Zimbabwe: Mugabe elections call a sinister ploy

By IndepthAfrica
In Zimbabwe
Nov 9th, 2012
0 Comments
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PRESIDENT Robert Mugabe is using constant election talk as a ruse to prevent Zanu PF from discussing his succession, with the unintended consequence of the ploy being the scaring away of investors and sluggish economic growth, MDC leader Welshman Ncube said.

Report by Owen Gagare

In a wide-ranging interview in which he spoke about his relationship with Mugabe and Prime Minister Morgan Tsvangirai, their continued support for Deputy Prime Minister Arthur Mutambara, the stalled constitution-making process and his prospects in the next  elections, Ncube said he did not anticipate polls in March as repeatedly claimed by Mugabe.

Ncube suggested Mugabe may not be serious about early polls given that he has been calling for elections “tomorrow” since 2010.

“Mugabe has said to us there will be an election every year for the last two years,” said Ncube.

“There should have been an election before the end of last year. There was supposed to be an election before the end of this year; now there is supposed to be an election no later than March next year … Look, there is a method to that madness and the method is simply to say if I’m having an election around the corner there is no issue about who is the Zanu PF candidate.”

Ncube said Mugabe’s antics had kept the country’s economy stagnant for the past three years as investors adopt a wait-and-see attitude.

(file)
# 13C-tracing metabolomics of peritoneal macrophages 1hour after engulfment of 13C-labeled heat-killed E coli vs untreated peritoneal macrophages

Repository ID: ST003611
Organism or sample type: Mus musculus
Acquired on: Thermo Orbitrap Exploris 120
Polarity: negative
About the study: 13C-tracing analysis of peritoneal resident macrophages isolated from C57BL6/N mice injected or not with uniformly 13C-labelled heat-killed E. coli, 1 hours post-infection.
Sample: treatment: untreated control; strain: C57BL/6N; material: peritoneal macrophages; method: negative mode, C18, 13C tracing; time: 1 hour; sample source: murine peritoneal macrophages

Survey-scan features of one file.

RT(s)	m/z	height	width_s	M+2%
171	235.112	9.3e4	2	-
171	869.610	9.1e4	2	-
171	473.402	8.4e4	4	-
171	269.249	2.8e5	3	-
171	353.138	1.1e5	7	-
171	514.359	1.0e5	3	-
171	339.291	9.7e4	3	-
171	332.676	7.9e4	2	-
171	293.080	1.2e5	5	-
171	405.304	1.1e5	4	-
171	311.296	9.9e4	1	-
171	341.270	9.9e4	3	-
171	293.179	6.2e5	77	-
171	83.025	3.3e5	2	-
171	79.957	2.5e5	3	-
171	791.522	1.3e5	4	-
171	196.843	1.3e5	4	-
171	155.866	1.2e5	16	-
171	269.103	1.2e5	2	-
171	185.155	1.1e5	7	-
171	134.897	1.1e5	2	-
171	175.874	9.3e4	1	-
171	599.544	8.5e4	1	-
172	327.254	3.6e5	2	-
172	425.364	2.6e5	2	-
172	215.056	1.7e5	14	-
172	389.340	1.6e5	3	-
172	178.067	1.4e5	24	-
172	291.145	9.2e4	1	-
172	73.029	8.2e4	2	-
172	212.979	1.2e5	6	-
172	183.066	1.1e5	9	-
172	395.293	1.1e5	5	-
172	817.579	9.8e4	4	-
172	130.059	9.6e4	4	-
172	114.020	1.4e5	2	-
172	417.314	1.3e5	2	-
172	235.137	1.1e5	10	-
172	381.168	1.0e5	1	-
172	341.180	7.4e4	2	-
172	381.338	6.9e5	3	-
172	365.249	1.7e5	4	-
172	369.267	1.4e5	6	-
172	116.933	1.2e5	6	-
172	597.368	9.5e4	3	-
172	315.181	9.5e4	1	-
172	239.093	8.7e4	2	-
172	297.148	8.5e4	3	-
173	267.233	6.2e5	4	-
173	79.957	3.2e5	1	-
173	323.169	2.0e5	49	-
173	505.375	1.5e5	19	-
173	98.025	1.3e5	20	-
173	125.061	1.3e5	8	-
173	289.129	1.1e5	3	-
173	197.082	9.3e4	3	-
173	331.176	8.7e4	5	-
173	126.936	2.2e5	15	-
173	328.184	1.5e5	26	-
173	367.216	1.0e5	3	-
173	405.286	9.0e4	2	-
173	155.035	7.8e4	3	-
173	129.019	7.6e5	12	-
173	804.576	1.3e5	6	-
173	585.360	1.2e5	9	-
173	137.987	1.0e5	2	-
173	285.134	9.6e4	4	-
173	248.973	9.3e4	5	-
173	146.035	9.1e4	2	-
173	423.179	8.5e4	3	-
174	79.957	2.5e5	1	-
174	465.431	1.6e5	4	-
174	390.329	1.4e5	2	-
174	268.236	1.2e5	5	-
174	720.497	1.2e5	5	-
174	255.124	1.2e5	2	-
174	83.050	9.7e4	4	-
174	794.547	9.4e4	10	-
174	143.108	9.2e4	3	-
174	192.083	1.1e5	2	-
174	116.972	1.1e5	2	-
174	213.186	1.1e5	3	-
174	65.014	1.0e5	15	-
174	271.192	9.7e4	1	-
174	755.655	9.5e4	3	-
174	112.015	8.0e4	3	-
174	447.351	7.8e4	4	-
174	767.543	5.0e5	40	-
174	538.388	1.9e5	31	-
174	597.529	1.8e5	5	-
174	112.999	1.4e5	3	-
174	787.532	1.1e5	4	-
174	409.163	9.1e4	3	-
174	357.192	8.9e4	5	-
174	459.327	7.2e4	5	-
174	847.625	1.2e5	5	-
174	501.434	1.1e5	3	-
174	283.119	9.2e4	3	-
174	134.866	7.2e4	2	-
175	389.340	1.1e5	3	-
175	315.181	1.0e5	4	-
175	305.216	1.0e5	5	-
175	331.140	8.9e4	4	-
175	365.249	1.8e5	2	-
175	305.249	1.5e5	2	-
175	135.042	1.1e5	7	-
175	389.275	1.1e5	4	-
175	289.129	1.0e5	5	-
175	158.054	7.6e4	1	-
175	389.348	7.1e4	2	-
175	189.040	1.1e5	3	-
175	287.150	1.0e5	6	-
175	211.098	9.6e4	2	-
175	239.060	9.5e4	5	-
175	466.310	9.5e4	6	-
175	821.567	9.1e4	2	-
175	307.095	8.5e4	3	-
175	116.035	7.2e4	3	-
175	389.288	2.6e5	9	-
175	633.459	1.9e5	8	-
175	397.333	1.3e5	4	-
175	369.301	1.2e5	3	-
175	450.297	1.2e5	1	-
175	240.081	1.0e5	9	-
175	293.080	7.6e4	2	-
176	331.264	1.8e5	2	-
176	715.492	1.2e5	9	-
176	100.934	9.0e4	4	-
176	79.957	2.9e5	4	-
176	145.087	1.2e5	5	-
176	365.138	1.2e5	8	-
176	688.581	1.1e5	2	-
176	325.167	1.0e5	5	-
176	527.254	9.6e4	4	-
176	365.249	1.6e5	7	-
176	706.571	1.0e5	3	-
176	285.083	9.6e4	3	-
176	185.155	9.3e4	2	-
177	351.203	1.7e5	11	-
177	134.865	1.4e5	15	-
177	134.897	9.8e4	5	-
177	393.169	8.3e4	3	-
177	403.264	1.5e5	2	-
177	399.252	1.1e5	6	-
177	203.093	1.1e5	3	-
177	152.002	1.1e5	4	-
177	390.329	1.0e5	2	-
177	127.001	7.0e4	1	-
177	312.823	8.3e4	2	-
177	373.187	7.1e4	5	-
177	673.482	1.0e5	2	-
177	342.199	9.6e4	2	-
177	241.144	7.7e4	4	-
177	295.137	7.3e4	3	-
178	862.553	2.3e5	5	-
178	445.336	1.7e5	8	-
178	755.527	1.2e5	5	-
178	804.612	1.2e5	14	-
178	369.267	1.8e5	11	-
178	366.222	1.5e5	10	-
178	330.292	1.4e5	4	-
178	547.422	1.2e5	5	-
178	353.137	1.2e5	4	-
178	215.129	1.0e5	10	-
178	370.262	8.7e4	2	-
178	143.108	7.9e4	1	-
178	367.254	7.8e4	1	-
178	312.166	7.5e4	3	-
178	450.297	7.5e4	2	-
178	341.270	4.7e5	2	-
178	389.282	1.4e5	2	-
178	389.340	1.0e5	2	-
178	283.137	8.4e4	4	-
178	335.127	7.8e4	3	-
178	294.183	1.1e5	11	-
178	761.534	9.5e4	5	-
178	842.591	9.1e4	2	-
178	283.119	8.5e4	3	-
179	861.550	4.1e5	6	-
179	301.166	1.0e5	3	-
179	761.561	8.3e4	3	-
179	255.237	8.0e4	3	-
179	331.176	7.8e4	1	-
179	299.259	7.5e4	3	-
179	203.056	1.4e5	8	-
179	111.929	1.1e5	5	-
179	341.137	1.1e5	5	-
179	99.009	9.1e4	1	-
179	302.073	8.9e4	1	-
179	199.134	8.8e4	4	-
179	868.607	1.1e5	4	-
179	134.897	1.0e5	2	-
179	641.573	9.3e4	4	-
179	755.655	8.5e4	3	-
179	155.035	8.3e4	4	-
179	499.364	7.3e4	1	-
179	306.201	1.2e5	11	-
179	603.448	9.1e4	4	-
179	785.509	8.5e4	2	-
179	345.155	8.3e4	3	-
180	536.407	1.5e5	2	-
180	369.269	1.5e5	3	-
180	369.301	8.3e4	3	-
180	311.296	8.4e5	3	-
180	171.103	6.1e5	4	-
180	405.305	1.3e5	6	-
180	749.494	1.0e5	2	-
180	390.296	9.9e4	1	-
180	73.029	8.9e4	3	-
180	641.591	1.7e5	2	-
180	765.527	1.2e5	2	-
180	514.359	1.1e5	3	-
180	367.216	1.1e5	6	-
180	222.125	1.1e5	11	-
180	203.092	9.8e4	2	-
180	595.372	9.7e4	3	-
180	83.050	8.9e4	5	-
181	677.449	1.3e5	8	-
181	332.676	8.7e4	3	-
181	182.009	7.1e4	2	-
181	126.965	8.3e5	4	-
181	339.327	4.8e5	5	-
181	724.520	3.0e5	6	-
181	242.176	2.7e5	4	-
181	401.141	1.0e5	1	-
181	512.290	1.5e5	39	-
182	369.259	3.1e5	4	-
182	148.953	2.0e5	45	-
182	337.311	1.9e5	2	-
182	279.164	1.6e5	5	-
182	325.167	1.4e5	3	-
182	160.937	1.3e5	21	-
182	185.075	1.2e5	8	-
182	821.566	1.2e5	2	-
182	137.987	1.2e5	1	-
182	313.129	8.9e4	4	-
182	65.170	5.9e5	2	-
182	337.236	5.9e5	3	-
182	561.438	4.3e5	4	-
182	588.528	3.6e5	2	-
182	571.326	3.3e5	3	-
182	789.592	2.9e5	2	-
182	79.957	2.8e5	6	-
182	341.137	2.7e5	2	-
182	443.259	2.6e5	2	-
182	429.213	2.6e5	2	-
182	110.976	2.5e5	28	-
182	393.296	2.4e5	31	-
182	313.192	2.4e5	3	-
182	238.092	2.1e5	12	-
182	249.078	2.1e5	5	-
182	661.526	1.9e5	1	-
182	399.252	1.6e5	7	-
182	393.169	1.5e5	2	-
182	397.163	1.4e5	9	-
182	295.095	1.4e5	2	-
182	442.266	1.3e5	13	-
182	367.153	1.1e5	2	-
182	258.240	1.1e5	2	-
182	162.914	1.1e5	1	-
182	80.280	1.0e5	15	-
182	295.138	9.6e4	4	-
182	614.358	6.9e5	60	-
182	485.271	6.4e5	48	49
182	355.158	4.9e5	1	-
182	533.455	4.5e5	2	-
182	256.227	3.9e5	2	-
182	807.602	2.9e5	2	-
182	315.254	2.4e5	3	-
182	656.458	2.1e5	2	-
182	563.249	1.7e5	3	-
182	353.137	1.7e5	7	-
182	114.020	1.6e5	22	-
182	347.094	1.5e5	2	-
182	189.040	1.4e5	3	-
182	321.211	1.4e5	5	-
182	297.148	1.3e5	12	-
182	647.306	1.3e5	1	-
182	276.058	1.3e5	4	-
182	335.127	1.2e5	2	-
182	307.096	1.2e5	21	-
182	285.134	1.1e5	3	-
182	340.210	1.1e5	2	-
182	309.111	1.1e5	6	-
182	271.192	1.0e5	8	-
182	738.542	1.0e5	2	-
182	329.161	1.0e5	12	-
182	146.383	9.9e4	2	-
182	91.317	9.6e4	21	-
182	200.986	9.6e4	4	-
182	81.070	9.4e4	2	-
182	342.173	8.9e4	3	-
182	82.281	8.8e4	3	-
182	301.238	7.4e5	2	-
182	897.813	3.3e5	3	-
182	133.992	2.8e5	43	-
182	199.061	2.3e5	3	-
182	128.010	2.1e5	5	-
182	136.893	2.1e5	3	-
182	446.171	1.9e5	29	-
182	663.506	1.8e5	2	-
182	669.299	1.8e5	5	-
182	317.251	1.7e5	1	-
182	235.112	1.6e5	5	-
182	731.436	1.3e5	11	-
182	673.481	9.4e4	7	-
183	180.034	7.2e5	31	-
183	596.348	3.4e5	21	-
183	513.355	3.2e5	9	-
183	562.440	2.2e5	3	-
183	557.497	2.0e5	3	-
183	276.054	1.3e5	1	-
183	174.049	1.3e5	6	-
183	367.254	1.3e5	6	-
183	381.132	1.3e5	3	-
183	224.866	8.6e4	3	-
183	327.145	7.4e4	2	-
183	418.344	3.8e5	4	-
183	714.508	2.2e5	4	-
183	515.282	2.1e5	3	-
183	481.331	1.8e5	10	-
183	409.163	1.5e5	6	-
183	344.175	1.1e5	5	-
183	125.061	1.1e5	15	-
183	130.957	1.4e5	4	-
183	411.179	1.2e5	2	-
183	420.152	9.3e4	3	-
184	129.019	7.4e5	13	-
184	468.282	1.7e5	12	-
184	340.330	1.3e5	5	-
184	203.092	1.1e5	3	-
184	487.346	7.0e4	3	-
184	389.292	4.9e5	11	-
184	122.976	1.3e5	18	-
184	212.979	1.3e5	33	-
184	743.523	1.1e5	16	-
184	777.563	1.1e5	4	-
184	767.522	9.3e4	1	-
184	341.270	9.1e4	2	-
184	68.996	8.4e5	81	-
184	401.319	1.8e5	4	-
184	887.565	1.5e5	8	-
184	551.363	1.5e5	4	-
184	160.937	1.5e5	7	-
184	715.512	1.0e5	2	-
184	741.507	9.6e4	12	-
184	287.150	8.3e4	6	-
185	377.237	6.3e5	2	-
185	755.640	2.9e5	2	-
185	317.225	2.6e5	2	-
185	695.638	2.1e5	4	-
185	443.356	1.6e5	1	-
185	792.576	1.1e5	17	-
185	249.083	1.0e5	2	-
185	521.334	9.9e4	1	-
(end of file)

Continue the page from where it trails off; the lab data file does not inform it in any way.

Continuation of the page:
“It is a damaging and selfish strategy to make sure the economy does not grow so that others do not get the credit. So you can go into an election and say all these others have also been in government with me but they also failed.”

Given outstanding processes needing completion before polls, Ncube said it is likely elections would be held around June 2012. He confirmed he would contest the presidential poll, but would not forge alliances with the MDC-T out of which his formation split in 2005 because the MDC-T reneged on an electoral pact on the eve of the 2008 harmonised elections.

Although he did not share the same values, policies and ideology with Tsvangirai, Ncube said he had a good working relationship with him in government. He had also managed to find “comfort zones” to work together with Mugabe on government business despite having a “disrespectful disagreement” over the way Mugabe had handled the principals’ issue.

Ncube insisted Mugabe and Tsvangirai were interfering in the internal affairs of his party by disregarding a High Court ruling and the Sadc Maputo resolution which declared Mutambara was not a principal.

Mugabe and Tsvangirai’s argument that the matter was still in court after Mutambara’s appeal to the Supreme Court does not  hold water because the High Court judgment stands until the Supreme Court rules otherwise, said Ncube.

“If they didn’t want to interfere in the internal affairs of MDC, they would accept our communication from the party that says the MDC had its congress and it elected so and so as its president …,” he said.

“Read (Justice) Kamocha’s judgment;  it’s clear that the legal position is that the congress is valid unless there is a court of law which has overturned it. So what Mugabe and Tsvangirai have done is to say the congress is invalid unless and until the matter is finalised in the Supreme Court.”

Ncube also said Tsvangirai was shooting himself in the foot by siding with Mugabe, who want a dysfunctional government so he could implement very little of the Global Political Agreement.
Read the full interview next week.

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